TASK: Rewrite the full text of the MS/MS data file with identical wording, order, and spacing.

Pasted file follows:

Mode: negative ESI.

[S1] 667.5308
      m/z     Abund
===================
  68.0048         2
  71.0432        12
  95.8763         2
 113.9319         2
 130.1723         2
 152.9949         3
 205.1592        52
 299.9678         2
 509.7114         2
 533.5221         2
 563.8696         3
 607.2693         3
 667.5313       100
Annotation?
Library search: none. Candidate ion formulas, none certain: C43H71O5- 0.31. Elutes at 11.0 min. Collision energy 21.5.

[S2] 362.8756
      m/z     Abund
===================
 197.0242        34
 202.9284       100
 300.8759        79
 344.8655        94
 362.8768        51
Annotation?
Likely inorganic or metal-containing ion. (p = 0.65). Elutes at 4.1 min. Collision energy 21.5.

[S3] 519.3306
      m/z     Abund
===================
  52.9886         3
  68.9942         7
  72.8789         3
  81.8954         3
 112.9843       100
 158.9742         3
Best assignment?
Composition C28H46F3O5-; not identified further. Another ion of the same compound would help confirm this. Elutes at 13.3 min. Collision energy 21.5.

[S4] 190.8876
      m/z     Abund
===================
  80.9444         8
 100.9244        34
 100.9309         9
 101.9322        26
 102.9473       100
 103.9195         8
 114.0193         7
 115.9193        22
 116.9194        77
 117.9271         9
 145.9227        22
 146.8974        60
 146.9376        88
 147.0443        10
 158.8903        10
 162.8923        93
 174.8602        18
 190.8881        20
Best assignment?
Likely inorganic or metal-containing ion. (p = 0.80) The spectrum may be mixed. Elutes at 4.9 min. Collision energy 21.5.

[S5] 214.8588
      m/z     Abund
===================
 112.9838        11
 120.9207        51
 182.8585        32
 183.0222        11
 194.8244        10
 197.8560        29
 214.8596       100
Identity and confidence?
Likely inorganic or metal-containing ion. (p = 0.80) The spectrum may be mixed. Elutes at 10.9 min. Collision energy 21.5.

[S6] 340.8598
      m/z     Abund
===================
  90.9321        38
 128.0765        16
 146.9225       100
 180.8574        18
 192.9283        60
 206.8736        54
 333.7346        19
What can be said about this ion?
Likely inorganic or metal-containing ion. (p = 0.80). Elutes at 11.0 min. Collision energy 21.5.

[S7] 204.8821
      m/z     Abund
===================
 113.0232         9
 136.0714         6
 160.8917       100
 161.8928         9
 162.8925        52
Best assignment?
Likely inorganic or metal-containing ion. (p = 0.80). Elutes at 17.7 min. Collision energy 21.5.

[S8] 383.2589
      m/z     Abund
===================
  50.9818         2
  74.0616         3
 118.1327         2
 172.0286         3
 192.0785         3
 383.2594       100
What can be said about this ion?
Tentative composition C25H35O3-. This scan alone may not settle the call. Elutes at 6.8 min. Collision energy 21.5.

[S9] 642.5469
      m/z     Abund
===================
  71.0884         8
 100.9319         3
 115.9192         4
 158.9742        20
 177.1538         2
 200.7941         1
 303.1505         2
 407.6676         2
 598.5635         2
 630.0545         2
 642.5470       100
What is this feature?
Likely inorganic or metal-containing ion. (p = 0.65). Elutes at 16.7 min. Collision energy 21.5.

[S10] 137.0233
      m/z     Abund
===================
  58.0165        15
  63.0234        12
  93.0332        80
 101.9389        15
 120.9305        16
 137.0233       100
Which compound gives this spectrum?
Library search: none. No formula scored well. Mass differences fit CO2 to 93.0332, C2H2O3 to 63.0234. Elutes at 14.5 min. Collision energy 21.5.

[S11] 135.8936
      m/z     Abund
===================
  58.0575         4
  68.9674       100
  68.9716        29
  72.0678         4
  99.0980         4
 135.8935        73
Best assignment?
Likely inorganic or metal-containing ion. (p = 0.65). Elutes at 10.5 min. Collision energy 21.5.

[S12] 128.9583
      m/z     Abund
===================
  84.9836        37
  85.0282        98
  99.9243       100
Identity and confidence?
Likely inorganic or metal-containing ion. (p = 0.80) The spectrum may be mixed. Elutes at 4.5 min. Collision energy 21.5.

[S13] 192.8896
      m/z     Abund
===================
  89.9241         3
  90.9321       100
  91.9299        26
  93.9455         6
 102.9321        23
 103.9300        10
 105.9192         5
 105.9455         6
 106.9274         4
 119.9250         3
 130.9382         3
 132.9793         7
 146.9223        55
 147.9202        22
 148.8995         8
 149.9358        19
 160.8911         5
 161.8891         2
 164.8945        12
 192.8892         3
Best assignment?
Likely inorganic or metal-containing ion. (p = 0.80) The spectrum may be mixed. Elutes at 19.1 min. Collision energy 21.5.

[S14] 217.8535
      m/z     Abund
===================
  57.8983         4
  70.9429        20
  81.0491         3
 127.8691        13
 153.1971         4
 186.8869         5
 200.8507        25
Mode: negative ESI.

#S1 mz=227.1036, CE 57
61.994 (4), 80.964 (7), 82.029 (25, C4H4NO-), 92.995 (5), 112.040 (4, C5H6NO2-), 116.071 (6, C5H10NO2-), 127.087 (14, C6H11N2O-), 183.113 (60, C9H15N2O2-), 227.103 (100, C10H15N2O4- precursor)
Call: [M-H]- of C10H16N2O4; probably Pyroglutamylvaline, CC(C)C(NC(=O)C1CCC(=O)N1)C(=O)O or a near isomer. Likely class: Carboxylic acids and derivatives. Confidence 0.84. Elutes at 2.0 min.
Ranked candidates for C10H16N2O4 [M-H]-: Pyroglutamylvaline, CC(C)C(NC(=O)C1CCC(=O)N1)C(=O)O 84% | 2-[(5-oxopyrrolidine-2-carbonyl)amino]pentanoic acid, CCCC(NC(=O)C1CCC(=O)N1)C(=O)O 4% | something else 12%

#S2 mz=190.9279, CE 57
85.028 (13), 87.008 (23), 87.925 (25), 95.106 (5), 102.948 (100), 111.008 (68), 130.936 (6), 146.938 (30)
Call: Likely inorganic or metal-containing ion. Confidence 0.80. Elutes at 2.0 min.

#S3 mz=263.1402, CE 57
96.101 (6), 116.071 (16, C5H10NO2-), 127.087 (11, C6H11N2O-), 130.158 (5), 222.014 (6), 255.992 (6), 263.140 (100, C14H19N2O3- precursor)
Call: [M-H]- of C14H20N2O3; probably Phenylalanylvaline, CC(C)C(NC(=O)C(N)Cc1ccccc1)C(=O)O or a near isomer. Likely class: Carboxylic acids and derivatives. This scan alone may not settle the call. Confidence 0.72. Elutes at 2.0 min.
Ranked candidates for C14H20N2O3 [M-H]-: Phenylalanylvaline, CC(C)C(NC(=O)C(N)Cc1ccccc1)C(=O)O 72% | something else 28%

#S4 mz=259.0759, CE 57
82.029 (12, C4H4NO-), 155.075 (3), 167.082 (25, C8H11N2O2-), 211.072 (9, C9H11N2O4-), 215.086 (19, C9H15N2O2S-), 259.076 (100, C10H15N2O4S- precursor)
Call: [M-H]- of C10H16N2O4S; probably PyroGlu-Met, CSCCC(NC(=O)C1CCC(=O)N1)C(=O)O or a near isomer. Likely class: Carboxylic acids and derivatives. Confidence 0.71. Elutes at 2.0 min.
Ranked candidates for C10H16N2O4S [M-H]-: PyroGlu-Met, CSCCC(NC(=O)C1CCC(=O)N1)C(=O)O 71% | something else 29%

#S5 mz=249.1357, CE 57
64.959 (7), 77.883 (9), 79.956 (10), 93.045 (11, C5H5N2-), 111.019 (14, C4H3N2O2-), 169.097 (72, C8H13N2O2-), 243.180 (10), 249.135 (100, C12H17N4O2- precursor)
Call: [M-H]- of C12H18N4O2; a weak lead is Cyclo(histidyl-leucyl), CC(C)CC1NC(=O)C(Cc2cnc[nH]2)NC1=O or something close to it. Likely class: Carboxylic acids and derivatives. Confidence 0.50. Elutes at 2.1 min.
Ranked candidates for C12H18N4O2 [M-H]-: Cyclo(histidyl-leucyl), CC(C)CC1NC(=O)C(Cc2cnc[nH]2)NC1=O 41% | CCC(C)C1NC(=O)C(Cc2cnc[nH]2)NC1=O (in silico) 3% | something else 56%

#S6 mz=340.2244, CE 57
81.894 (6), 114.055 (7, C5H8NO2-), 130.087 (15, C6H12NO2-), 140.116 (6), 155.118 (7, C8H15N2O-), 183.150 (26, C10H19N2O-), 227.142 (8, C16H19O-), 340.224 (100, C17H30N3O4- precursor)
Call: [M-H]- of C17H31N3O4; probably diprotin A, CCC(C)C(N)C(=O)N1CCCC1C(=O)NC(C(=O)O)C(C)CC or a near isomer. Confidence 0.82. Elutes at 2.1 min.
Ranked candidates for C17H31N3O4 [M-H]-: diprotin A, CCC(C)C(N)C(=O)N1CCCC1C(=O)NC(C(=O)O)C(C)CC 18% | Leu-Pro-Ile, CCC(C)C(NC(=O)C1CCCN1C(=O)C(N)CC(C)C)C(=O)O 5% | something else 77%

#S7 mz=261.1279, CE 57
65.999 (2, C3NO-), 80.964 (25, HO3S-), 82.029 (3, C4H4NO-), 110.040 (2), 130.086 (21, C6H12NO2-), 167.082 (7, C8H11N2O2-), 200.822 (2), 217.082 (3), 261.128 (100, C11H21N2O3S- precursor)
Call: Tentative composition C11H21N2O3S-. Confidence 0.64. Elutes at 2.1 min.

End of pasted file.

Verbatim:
Mode: negative ESI.

[S1] 667.5308
      m/z     Abund
===================
  68.0048         2
  71.0432        12
  95.8763         2
 113.9319         2
 130.1723         2
 152.9949         3
 205.1592        52
 299.9678         2
 509.7114         2
 533.5221         2
 563.8696         3
 607.2693         3
 667.5313       100
Annotation?
Library search: none. Candidate ion formulas, none certain: C43H71O5- 0.31. Elutes at 11.0 min. Collision energy 21.5.

[S2] 362.8756
      m/z     Abund
===================
 197.0242        34
 202.9284       100
 300.8759        79
 344.8655        94
 362.8768        51
Annotation?
Likely inorganic or metal-containing ion. (p = 0.65). Elutes at 4.1 min. Collision energy 21.5.

[S3] 519.3306
      m/z     Abund
===================
  52.9886         3
  68.9942         7
  72.8789         3
  81.8954         3
 112.9843       100
 158.9742         3
Best assignment?
Composition C28H46F3O5-; not identified further. Another ion of the same compound would help confirm this. Elutes at 13.3 min. Collision energy 21.5.

[S4] 190.8876
      m/z     Abund
===================
  80.9444         8
 100.9244        34
 100.9309         9
 101.9322        26
 102.9473       100
 103.9195         8
 114.0193         7
 115.9193        22
 116.9194        77
 117.9271         9
 145.9227        22
 146.8974        60
 146.9376        88
 147.0443        10
 158.8903        10
 162.8923        93
 174.8602        18
 190.8881        20
Best assignment?
Likely inorganic or metal-containing ion. (p = 0.80) The spectrum may be mixed. Elutes at 4.9 min. Collision energy 21.5.

[S5] 214.8588
      m/z     Abund
===================
 112.9838        11
 120.9207        51
 182.8585        32
 183.0222        11
 194.8244        10
 197.8560        29
 214.8596       100
Identity and confidence?
Likely inorganic or metal-containing ion. (p = 0.80) The spectrum may be mixed. Elutes at 10.9 min. Collision energy 21.5.

[S6] 340.8598
      m/z     Abund
===================
  90.9321        38
 128.0765        16
 146.9225       100
 180.8574        18
 192.9283        60
 206.8736        54
 333.7346        19
What can be said about this ion?
Likely inorganic or metal-containing ion. (p = 0.80). Elutes at 11.0 min. Collision energy 21.5.

[S7] 204.8821
      m/z     Abund
===================
 113.0232         9
 136.0714         6
 160.8917       100
 161.8928         9
 162.8925        52
Best assignment?
Likely inorganic or metal-containing ion. (p = 0.80). Elutes at 17.7 min. Collision energy 21.5.

[S8] 383.2589
      m/z     Abund
===================
  50.9818         2
  74.0616         3
 118.1327         2
 172.0286         3
 192.0785         3
 383.2594       100
What can be said about this ion?
Tentative composition C25H35O3-. This scan alone may not settle the call. Elutes at 6.8 min. Collision energy 21.5.

[S9] 642.5469
      m/z     Abund
===================
  71.0884         8
 100.9319         3
 115.9192         4
 158.9742        20
 177.1538         2
 200.7941         1
 303.1505         2
 407.6676         2
 598.5635         2
 630.0545         2
 642.5470       100
What is this feature?
Likely inorganic or metal-containing ion. (p = 0.65). Elutes at 16.7 min. Collision energy 21.5.

[S10] 137.0233
      m/z     Abund
===================
  58.0165        15
  63.0234        12
  93.0332        80
 101.9389        15
 120.9305        16
 137.0233       100
Which compound gives this spectrum?
Library search: none. No formula scored well. Mass differences fit CO2 to 93.0332, C2H2O3 to 63.0234. Elutes at 14.5 min. Collision energy 21.5.

[S11] 135.8936
      m/z     Abund
===================
  58.0575         4
  68.9674       100
  68.9716        29
  72.0678         4
  99.0980         4
 135.8935        73
Best assignment?
Likely inorganic or metal-containing ion. (p = 0.65). Elutes at 10.5 min. Collision energy 21.5.

[S12] 128.9583
      m/z     Abund
===================
  84.9836        37
  85.0282        98
  99.9243       100
Identity and confidence?
Likely inorganic or metal-containing ion. (p = 0.80) The spectrum may be mixed. Elutes at 4.5 min. Collision energy 21.5.

[S13] 192.8896
      m/z     Abund
===================
  89.9241         3
  90.9321       100
  91.9299        26
  93.9455         6
 102.9321        23
 103.9300        10
 105.9192         5
 105.9455         6
 106.9274         4
 119.9250         3
 130.9382         3
 132.9793         7
 146.9223        55
 147.9202        22
 148.8995         8
 149.9358        19
 160.8911         5
 161.8891         2
 164.8945        12
 192.8892         3
Best assignment?
Likely inorganic or metal-containing ion. (p = 0.80) The spectrum may be mixed. Elutes at 19.1 min. Collision energy 21.5.

[S14] 217.8535
      m/z     Abund
===================
  57.8983         4
  70.9429        20
  81.0491         3
 127.8691        13
 153.1971         4
 186.8869         5
 200.8507        25
Mode: negative ESI.

#S1 mz=227.1036, CE 57
61.994 (4), 80.964 (7), 82.029 (25, C4H4NO-), 92.995 (5), 112.040 (4, C5H6NO2-), 116.071 (6, C5H10NO2-), 127.087 (14, C6H11N2O-), 183.113 (60, C9H15N2O2-), 227.103 (100, C10H15N2O4- precursor)
Call: [M-H]- of C10H16N2O4; probably Pyroglutamylvaline, CC(C)C(NC(=O)C1CCC(=O)N1)C(=O)O or a near isomer. Likely class: Carboxylic acids and derivatives. Confidence 0.84. Elutes at 2.0 min.
Ranked candidates for C10H16N2O4 [M-H]-: Pyroglutamylvaline, CC(C)C(NC(=O)C1CCC(=O)N1)C(=O)O 84% | 2-[(5-oxopyrrolidine-2-carbonyl)amino]pentanoic acid, CCCC(NC(=O)C1CCC(=O)N1)C(=O)O 4% | something else 12%

#S2 mz=190.9279, CE 57
85.028 (13), 87.008 (23), 87.925 (25), 95.106 (5), 102.948 (100), 111.008 (68), 130.936 (6), 146.938 (30)
Call: Likely inorganic or metal-containing ion. Confidence 0.80. Elutes at 2.0 min.

#S3 mz=263.1402, CE 57
96.101 (6), 116.071 (16, C5H10NO2-), 127.087 (11, C6H11N2O-), 130.158 (5), 222.014 (6), 255.992 (6), 263.140 (100, C14H19N2O3- precursor)
Call: [M-H]- of C14H20N2O3; probably Phenylalanylvaline, CC(C)C(NC(=O)C(N)Cc1ccccc1)C(=O)O or a near isomer. Likely class: Carboxylic acids and derivatives. This scan alone may not settle the call. Confidence 0.72. Elutes at 2.0 min.
Ranked candidates for C14H20N2O3 [M-H]-: Phenylalanylvaline, CC(C)C(NC(=O)C(N)Cc1ccccc1)C(=O)O 72% | something else 28%

#S4 mz=259.0759, CE 57
82.029 (12, C4H4NO-), 155.075 (3), 167.082 (25, C8H11N2O2-), 211.072 (9, C9H11N2O4-), 215.086 (19, C9H15N2O2S-), 259.076 (100, C10H15N2O4S- precursor)
Call: [M-H]- of C10H16N2O4S; probably PyroGlu-Met, CSCCC(NC(=O)C1CCC(=O)N1)C(=O)O or a near isomer. Likely class: Carboxylic acids and derivatives. Confidence 0.71. Elutes at 2.0 min.
Ranked candidates for C10H16N2O4S [M-H]-: PyroGlu-Met, CSCCC(NC(=O)C1CCC(=O)N1)C(=O)O 71% | something else 29%

#S5 mz=249.1357, CE 57
64.959 (7), 77.883 (9), 79.956 (10), 93.045 (11, C5H5N2-), 111.019 (14, C4H3N2O2-), 169.097 (72, C8H13N2O2-), 243.180 (10), 249.135 (100, C12H17N4O2- precursor)
Call: [M-H]- of C12H18N4O2; a weak lead is Cyclo(histidyl-leucyl), CC(C)CC1NC(=O)C(Cc2cnc[nH]2)NC1=O or something close to it. Likely class: Carboxylic acids and derivatives. Confidence 0.50. Elutes at 2.1 min.
Ranked candidates for C12H18N4O2 [M-H]-: Cyclo(histidyl-leucyl), CC(C)CC1NC(=O)C(Cc2cnc[nH]2)NC1=O 41% | CCC(C)C1NC(=O)C(Cc2cnc[nH]2)NC1=O (in silico) 3% | something else 56%

#S6 mz=340.2244, CE 57
81.894 (6), 114.055 (7, C5H8NO2-), 130.087 (15, C6H12NO2-), 140.116 (6), 155.118 (7, C8H15N2O-), 183.150 (26, C10H19N2O-), 227.142 (8, C16H19O-), 340.224 (100, C17H30N3O4- precursor)
Call: [M-H]- of C17H31N3O4; probably diprotin A, CCC(C)C(N)C(=O)N1CCCC1C(=O)NC(C(=O)O)C(C)CC or a near isomer. Confidence 0.82. Elutes at 2.1 min.
Ranked candidates for C17H31N3O4 [M-H]-: diprotin A, CCC(C)C(N)C(=O)N1CCCC1C(=O)NC(C(=O)O)C(C)CC 18% | Leu-Pro-Ile, CCC(C)C(NC(=O)C1CCCN1C(=O)C(N)CC(C)C)C(=O)O 5% | something else 77%

#S7 mz=261.1279, CE 57
65.999 (2, C3NO-), 80.964 (25, HO3S-), 82.029 (3, C4H4NO-), 110.040 (2), 130.086 (21, C6H12NO2-), 167.082 (7, C8H11N2O2-), 200.822 (2), 217.082 (3), 261.128 (100, C11H21N2O3S- precursor)
Call: Tentative composition C11H21N2O3S-. Confidence 0.64. Elutes at 2.1 min.